Donald Trump held his little televised negotiation pageant on Tuesday, in an attempt to prove he hasn't lost his marbles. Since he didn't robotically repeat the words "no collusion" over and over again, he received some good reviews from the media in the immediate aftermath. On Wednesday he undid all that with another early morning tweetstorm, as well as a photo op with his cabinet in which, instead of talking about the agenda as planned, he whined about the media and forgot to address any issues. His "stable genius" tour collapsed in less than 24 hours.
But it's not wise to chalk all this up to Trumpian craziness and forget about what he's saying. He is still the president of the United States, the most powerful job on the planet, and he's backed by a party that is increasingly willing to cater to his whims to keep him happy. He was not a happy president on Wednesday morning:
In the first, he once more demeans the justice system, calling it broken and unfair because it issued a ruling he doesn't like. Recall that he was livid last year when his Muslim ban was halted, reading his order at one of his raucous post-inauguration rallies:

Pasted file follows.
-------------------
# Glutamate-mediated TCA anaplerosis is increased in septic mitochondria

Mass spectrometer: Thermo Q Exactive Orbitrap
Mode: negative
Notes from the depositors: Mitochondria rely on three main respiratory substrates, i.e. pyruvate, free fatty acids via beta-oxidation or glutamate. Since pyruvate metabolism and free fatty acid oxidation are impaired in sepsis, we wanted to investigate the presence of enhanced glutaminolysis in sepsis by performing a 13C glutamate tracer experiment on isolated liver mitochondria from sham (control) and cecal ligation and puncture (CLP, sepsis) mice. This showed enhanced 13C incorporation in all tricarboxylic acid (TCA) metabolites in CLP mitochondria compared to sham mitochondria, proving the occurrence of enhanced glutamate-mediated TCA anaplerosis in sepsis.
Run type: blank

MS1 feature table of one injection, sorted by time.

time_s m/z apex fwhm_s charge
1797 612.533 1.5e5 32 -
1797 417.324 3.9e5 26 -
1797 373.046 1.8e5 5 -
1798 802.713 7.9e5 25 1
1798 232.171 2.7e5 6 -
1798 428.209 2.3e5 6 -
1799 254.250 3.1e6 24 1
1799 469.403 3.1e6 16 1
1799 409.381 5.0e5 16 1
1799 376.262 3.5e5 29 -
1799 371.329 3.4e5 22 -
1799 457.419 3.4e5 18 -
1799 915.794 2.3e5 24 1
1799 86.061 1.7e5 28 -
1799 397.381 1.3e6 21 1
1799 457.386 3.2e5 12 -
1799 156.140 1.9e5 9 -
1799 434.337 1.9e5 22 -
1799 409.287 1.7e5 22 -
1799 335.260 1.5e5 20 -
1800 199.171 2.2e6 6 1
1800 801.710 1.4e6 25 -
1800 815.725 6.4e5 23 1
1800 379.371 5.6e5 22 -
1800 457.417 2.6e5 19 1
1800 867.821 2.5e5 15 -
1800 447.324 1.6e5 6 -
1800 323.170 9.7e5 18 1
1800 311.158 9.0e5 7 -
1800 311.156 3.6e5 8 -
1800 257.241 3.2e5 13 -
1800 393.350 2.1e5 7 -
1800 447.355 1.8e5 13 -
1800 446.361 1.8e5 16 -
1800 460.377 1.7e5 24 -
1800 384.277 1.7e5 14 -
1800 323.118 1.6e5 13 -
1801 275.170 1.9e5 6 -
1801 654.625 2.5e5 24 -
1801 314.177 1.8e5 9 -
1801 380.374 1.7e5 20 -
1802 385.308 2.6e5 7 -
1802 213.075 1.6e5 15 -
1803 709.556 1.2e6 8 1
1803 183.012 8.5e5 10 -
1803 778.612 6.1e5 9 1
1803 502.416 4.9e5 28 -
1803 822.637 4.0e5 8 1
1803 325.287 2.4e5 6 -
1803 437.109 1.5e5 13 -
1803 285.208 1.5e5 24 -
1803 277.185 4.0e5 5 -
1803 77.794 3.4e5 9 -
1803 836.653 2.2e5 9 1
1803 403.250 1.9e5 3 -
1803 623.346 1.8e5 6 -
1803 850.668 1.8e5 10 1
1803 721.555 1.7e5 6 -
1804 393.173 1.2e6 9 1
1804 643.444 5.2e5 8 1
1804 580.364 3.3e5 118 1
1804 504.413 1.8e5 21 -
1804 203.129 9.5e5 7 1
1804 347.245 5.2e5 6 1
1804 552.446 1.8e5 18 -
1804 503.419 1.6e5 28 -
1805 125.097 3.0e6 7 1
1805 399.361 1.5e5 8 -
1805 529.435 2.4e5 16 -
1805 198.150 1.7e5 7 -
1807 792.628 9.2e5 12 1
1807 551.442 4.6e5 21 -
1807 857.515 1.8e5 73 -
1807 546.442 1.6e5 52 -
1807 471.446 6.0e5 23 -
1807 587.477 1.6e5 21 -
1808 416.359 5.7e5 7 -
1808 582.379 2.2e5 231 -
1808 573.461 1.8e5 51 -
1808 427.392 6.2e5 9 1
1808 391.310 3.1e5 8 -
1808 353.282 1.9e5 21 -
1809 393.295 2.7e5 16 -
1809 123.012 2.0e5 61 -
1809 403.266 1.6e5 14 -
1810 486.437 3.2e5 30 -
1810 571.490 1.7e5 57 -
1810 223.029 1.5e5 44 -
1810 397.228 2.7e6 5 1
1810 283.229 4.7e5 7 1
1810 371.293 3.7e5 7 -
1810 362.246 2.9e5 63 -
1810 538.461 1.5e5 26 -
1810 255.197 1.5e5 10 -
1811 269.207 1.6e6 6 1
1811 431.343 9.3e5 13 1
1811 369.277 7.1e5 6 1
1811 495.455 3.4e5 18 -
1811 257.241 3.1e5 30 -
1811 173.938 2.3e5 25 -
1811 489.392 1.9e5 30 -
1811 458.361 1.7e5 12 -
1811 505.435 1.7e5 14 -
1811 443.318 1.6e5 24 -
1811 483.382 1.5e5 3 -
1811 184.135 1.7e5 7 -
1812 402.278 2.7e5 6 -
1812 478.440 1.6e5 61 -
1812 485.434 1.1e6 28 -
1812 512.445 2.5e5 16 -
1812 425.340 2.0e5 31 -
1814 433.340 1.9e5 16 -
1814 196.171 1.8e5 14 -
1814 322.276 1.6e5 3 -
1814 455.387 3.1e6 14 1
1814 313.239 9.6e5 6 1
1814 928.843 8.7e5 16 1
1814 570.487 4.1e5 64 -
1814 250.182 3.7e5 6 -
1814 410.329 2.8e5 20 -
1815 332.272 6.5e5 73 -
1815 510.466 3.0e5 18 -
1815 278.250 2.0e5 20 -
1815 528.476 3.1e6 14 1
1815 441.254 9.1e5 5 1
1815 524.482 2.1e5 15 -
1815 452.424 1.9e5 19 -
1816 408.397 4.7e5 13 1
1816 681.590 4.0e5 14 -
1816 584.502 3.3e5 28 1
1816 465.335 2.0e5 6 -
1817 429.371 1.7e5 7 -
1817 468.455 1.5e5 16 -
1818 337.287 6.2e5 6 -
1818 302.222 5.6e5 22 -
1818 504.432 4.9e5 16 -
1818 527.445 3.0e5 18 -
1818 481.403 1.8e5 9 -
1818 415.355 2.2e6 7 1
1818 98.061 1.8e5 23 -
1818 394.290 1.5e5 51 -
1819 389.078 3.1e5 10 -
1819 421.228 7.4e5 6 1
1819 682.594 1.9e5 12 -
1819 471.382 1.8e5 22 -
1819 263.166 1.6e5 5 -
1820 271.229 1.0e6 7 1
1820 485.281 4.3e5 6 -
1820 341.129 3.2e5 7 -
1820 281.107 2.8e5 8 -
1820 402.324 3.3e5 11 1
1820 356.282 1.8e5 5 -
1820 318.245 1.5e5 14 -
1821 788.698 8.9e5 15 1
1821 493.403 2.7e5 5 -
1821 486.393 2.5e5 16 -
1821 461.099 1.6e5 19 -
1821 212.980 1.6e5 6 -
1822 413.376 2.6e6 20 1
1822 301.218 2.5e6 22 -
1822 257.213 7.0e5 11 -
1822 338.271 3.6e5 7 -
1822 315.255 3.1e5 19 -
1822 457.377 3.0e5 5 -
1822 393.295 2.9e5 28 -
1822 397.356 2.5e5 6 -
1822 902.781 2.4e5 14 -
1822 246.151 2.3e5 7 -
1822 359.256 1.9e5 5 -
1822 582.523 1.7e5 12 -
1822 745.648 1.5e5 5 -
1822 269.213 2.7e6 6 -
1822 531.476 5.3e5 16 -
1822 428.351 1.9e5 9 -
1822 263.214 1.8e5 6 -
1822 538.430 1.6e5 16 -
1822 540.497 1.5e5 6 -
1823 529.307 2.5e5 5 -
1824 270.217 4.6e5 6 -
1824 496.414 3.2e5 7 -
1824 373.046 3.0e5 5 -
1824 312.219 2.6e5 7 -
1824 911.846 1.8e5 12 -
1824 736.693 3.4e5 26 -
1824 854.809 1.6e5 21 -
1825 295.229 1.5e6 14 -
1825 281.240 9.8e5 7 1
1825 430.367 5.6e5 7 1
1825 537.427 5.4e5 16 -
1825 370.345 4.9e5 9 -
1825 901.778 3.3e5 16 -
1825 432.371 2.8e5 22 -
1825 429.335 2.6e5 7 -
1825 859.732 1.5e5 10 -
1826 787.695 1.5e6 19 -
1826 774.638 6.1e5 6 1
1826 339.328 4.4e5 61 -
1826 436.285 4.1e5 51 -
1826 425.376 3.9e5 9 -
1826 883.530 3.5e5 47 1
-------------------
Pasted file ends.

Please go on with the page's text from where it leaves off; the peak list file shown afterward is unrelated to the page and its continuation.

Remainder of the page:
Courts seem to be so political and it would be so great for our justice system if they would be able to read a statement and do what's right. . . . A bad high school student would understand this. Anybody would understand this. It’s as plain as you can have it. I was a good student. I understand things. I comprehend very well, better than I think almost anybody.
He particularly loathes the more liberal Ninth Circuit Court of Appeals and hates the fact that its judges can issue injunctions. When a Ninth Circuit judge temporarily blocked an order on sanctuary cities last spring, he went ballistic and said he "absolutely" wanted to break that court up.
Presidents often disagree with court decisions. Only Trump has used the occasion to personally insult judges and rhetorically assault the institution of the judiciary itself. His disdain for an independent judiciary has been obvious since he first started campaigning, but it's only become more fervent as president.